We developed a quartz double cylindrical sample cell optimized for a backscattering neutron spectrometer, especially for BL02 (DNA), MLF in J-PARC. A quartz glass tube, with one end closed, is shaved to obtain a wall thickness of 0.55 mm. The inner tube is properly centered using a protrusion into the outer tube such that the interstice between the outer and inner tubes keeps constant. This quartz cell can be used for samples that should not be in contact with the aluminum surface. We verified cell's background effect between the quartz cell and Al cell by QENS measurements using D$$_{2}$$O buffer. The elastic intensity profiles of the buffer in a low Q region were identical between both quartz cell and Al cell (A1070). In a high Q region, however, the profiles were different caused by the first sharp diffraction peak of quartz glass. For this region the data should be analyzed by consideration of absorption correction and diffraction in individual thickness of quartz cell.

Journal Articles

Freezable and unfreezable hydration water; Distinct contributions to protein dynamics revealed by neutron scattering

Yamamoto, Naoki*; Kofu, Maiko; Nakajima, Kenji; Nakagawa, Hiroshi; Shibayama, Naoya*

Journal of Physical Chemistry Letters (Internet), 12(8), p.2172 - 2176, 2021/03

 Times Cited Count:0 Percentile:0.01(Chemistry, Physical)

Hydration water plays a crucial role for activating the protein dynamics required for functional expression. Yet, the details are not understood about how hydration water couples with protein dynamics. A temperature hysteresis of the ice formation of hydration water is a key phenomenon to understand which type of hydration water, unfreezable or freezable hydration water, is crucial for the activation of protein dynamics. Using neutron scattering, we observed a temperature-hysteresis phenomenon in the diffraction peaks of the ice of freezable hydration water, whereas protein dynamics did not show any temperature hysteresis. These results show that the protein dynamics is not coupled with freezable hydration water dynamics, and unfreezable hydration water is essential for the activation of protein dynamics.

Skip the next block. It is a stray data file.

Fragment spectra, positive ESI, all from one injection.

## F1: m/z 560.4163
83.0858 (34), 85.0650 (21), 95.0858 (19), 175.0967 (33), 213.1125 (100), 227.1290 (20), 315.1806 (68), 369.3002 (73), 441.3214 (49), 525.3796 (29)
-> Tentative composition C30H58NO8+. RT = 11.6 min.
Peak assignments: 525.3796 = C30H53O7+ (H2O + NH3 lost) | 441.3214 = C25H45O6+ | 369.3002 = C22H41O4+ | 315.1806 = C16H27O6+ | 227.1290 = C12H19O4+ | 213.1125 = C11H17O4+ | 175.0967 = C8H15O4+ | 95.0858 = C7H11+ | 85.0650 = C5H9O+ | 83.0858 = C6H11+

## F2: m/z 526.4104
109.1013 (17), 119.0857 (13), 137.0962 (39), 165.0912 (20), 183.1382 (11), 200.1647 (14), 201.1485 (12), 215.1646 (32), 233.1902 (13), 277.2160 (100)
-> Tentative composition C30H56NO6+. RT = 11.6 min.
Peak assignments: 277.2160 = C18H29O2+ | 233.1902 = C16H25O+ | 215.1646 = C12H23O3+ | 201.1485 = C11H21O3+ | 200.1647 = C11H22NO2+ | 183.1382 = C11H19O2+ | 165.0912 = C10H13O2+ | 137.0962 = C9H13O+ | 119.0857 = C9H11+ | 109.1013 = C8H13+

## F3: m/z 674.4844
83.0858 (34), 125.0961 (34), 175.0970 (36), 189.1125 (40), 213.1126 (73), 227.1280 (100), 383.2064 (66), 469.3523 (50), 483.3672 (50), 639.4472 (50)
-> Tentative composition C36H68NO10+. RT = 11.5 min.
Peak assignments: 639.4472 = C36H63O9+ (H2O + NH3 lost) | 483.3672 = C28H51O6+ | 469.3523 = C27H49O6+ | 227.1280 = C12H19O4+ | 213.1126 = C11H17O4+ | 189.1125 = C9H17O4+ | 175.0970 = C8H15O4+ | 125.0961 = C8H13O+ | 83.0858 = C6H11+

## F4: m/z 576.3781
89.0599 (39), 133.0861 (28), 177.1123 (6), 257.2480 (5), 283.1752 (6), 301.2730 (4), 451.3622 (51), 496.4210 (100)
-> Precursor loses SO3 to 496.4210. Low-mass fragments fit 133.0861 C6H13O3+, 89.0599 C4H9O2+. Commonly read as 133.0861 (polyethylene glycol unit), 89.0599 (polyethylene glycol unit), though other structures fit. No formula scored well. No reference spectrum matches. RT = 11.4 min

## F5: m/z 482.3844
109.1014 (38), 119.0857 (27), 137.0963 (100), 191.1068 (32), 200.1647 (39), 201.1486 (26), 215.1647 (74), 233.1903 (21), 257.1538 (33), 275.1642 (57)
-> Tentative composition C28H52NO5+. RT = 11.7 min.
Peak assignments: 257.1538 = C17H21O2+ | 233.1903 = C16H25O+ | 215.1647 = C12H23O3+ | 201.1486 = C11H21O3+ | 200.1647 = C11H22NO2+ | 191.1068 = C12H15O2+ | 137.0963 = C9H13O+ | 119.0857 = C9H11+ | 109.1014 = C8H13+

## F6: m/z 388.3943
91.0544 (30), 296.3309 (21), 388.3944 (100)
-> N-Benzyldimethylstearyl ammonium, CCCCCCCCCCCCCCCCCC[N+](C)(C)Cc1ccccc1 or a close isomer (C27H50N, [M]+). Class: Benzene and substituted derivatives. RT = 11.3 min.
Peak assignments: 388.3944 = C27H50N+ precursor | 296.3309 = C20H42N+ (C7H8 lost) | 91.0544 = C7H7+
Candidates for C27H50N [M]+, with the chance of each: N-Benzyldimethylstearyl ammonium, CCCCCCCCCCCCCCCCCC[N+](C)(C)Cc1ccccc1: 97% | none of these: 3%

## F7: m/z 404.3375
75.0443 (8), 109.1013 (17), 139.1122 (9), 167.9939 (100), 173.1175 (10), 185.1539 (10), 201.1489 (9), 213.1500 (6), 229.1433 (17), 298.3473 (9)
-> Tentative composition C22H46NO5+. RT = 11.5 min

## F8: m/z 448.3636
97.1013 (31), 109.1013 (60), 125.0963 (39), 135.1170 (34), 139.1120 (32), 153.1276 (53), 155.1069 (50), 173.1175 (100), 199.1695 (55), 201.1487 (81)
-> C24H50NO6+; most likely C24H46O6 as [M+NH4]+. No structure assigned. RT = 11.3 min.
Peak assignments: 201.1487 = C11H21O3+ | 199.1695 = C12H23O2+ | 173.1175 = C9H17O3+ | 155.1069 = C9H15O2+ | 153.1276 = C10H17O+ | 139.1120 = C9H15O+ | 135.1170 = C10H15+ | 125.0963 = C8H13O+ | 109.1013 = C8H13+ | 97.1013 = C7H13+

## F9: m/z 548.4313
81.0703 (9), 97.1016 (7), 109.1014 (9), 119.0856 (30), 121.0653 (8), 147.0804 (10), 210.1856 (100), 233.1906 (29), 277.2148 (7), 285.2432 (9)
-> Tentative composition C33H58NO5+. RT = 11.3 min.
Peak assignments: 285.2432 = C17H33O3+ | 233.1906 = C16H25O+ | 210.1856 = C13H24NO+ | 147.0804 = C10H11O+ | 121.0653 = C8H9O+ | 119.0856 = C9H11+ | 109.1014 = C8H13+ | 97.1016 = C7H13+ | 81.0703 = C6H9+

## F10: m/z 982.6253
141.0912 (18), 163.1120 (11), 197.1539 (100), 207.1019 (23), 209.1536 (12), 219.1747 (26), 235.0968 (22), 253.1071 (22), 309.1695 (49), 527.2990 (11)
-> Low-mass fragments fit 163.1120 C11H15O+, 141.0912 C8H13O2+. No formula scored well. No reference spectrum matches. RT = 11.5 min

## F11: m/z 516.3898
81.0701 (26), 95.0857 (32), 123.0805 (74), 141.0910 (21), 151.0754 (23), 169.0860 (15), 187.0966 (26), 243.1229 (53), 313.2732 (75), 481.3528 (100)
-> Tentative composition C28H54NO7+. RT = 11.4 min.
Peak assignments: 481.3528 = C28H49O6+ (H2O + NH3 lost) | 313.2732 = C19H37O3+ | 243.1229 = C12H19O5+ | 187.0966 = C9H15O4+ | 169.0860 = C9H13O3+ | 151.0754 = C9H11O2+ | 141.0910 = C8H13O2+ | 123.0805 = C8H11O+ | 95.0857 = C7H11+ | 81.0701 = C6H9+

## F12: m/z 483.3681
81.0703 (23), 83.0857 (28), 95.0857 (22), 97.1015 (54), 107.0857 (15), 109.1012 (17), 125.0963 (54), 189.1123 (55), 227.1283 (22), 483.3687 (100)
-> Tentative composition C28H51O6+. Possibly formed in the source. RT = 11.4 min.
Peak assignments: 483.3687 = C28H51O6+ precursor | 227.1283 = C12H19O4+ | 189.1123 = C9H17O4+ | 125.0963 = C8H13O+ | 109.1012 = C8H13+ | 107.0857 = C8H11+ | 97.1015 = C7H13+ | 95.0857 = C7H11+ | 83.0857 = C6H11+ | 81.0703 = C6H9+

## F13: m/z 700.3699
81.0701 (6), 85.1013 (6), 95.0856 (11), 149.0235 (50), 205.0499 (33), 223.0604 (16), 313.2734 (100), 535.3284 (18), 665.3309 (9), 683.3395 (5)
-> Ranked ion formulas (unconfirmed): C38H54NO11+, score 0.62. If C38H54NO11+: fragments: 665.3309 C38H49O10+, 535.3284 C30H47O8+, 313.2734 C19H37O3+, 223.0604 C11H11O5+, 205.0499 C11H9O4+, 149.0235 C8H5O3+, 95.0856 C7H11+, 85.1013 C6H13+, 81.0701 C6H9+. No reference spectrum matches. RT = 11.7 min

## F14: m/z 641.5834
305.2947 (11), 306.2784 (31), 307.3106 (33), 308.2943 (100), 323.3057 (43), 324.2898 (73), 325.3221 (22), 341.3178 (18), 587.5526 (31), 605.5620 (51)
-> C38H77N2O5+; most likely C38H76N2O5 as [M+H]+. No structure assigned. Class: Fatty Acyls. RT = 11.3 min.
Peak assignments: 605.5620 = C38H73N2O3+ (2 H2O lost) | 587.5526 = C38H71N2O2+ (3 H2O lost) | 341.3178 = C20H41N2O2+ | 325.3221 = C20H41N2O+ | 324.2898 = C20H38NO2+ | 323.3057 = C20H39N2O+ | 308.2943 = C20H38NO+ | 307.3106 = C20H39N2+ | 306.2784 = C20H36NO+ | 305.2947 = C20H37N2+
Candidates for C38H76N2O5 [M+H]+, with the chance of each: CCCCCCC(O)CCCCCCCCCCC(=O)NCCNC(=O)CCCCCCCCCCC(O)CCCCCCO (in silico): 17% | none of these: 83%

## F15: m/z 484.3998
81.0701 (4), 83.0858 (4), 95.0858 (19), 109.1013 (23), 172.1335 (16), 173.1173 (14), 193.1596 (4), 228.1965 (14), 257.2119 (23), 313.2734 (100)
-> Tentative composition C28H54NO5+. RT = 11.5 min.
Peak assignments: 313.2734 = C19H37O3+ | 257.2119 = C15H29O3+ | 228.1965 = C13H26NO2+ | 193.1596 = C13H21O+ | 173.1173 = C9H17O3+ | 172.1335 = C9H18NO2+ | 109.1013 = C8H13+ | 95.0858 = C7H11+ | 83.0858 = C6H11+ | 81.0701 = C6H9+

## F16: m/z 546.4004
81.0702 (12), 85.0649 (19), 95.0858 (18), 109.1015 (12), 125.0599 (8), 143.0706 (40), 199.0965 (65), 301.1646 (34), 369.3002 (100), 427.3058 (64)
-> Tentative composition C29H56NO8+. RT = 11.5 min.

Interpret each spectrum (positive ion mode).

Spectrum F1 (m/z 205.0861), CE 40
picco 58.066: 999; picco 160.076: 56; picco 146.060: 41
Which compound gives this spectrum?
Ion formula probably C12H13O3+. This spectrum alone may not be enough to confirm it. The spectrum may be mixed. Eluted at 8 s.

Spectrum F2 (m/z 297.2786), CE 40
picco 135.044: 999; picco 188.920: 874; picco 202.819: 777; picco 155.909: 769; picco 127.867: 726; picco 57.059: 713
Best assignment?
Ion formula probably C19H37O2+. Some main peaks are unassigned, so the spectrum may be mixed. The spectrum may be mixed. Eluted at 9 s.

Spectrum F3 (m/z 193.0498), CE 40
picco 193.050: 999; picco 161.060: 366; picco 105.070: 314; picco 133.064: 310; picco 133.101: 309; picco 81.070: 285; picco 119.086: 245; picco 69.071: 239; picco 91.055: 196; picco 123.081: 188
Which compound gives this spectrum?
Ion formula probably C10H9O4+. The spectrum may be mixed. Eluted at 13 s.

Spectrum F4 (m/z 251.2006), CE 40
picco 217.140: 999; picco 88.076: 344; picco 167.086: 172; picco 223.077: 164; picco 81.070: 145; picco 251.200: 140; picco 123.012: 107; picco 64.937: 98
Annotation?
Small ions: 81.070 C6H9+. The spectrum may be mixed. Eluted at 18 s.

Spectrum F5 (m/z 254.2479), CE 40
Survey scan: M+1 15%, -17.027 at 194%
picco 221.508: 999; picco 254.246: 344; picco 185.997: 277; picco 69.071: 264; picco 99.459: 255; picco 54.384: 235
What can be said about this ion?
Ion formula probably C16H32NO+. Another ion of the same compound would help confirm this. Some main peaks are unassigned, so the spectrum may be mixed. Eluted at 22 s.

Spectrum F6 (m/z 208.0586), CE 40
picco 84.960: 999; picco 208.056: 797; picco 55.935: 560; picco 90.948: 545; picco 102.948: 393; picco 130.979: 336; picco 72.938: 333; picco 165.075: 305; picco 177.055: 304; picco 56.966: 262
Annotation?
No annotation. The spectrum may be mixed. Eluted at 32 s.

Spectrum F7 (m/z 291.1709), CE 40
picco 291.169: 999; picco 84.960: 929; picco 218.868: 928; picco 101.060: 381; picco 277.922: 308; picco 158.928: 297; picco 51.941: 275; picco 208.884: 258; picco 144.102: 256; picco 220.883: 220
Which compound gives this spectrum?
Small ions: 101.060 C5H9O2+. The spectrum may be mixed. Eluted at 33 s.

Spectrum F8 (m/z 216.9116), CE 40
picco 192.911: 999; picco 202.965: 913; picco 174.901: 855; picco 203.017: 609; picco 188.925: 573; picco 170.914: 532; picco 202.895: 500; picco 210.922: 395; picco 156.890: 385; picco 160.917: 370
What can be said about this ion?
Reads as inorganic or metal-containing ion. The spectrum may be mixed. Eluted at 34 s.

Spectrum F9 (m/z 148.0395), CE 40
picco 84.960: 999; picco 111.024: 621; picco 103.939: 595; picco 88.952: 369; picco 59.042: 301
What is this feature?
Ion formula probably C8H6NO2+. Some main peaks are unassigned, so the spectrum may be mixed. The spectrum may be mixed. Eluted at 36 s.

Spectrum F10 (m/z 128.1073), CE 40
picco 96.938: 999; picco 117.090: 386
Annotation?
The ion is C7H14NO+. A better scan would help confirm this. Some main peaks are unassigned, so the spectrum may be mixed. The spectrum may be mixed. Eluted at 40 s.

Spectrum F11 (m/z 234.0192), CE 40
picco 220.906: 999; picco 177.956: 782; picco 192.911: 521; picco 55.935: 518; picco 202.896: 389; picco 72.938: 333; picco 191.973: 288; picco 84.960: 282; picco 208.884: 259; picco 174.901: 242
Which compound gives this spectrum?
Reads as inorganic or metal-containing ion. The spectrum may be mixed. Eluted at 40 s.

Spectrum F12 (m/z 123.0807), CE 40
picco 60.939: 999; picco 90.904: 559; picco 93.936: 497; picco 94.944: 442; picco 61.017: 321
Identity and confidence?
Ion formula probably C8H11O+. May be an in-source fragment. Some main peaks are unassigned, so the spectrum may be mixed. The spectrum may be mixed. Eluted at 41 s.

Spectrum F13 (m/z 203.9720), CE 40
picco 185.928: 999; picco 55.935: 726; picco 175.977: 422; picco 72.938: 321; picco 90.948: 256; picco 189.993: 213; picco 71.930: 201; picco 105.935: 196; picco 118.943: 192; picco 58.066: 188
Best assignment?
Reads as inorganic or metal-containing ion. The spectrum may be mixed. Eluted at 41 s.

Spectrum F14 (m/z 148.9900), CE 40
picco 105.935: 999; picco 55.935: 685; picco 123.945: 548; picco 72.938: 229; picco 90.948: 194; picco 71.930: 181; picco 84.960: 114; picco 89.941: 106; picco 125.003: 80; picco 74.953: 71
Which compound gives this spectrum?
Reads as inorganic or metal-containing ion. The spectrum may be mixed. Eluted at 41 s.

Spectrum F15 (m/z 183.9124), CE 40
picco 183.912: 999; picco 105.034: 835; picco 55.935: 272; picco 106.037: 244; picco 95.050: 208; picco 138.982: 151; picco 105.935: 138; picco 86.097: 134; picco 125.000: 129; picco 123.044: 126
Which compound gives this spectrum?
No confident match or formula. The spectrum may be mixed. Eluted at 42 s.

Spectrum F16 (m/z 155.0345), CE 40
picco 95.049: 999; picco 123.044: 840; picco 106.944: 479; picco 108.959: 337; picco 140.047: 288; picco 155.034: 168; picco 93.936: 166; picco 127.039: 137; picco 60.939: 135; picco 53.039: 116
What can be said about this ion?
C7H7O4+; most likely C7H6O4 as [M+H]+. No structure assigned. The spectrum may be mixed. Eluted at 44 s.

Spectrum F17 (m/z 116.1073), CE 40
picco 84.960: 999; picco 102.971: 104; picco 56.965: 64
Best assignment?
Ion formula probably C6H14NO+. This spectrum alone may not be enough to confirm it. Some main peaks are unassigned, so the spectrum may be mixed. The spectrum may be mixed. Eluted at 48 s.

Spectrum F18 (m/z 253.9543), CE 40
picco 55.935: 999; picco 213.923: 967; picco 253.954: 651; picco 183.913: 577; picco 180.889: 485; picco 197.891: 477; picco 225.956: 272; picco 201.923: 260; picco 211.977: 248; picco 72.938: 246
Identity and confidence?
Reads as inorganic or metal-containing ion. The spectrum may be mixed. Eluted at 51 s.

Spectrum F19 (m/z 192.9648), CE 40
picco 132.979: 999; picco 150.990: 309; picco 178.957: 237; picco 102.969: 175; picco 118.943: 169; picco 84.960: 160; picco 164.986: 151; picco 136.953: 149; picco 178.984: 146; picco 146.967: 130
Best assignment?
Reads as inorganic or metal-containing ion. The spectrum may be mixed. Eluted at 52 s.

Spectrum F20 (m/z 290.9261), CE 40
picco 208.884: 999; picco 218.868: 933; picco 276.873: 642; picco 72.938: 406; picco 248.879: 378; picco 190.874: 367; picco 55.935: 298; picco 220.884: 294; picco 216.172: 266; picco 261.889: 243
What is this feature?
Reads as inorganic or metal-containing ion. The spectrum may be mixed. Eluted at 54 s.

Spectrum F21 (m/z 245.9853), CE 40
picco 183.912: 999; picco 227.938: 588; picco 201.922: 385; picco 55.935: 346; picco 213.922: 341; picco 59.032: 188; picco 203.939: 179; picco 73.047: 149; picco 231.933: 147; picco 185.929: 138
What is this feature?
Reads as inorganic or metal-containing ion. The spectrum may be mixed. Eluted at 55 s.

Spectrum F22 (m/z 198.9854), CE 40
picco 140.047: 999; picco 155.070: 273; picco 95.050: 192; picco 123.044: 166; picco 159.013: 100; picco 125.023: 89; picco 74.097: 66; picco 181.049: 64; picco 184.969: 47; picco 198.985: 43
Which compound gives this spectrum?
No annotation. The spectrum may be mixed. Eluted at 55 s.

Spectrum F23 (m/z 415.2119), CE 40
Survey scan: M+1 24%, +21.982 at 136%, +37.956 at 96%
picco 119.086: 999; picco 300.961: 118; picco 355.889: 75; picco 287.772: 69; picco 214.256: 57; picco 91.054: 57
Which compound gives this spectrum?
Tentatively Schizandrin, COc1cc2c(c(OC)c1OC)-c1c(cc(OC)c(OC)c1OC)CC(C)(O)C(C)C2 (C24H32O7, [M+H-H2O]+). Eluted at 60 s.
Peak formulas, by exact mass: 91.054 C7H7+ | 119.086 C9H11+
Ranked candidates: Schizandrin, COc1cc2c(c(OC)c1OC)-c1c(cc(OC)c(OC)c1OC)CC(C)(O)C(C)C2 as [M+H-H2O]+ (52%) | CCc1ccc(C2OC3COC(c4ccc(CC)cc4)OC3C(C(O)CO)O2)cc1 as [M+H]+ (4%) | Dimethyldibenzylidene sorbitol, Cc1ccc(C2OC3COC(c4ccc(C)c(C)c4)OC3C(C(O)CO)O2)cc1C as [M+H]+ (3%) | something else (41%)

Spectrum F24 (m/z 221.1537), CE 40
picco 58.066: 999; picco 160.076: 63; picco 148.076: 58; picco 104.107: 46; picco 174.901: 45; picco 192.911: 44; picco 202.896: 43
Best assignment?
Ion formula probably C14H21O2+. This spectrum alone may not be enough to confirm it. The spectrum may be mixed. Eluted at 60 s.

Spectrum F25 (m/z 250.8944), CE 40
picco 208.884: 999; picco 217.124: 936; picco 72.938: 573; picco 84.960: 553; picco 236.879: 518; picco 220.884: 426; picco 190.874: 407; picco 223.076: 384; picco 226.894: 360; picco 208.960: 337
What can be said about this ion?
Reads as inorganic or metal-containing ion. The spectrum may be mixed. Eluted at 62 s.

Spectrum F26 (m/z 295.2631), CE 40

Journal Articles

Introduction to SANS-J and PNO

Kumada, Takayuki; Motokawa, Ryuhei; Nakagawa, Hiroshi; Oba, Yojiro; Sekine, Yurina

Hamon, 31(1), p.5 - 6, 2021/02

no abstracts in English

Journal Articles

Study of protein hydration via neutron scattering

Nakagawa, Hiroshi; Ajito, Satoshi

Teion Seibutsu Kogakkai-Shi, 66(2), p.83 - 92, 2021/02

Hydration and dehydration of bio-macromolecules result in the changes in the structural stabilization and biological functionality. The structure and dynamics of the hydration water are essential to understand the hydration and dehydration processes of the biosystem. Since neutron has wavelength in the order of angstrom and thermal energy, it is able to observe the structures and dynamics of the bio-molecules and hydration water. The large difference in neutron scattering cross-sections between hydrogen and deuterium provides powerful methods for emphasizing the scattering from a bio-macromolecule or hydration water by selective deuteration for hydrated biological materials. Incoherent neutron scattering and small-angle neutron scattering are able to examine the dynamics of the hydration water, and the density and structure of the hydration shell, respectively. The neutron sources, JRR-3 reactor and J-PARC accelerator, are available in Japan. The present review aims to provide the readers with brief descriptions of the neutron scattering methods and the applications to the protein hydration.

Journal Articles

Eco-friendly carboxymethyl cellulose nanofiber hydrogels prepared via freeze cross-linking and their applications

Sekine, Yurina; Nankawa, Takuya; Yunoki, Shunji*; Sugita, Tsuyoshi; Nakagawa, Hiroshi; Yamada, Teppei*

ACS Applied Polymer Materials (Internet), 2(12), p.5482 - 5491, 2020/12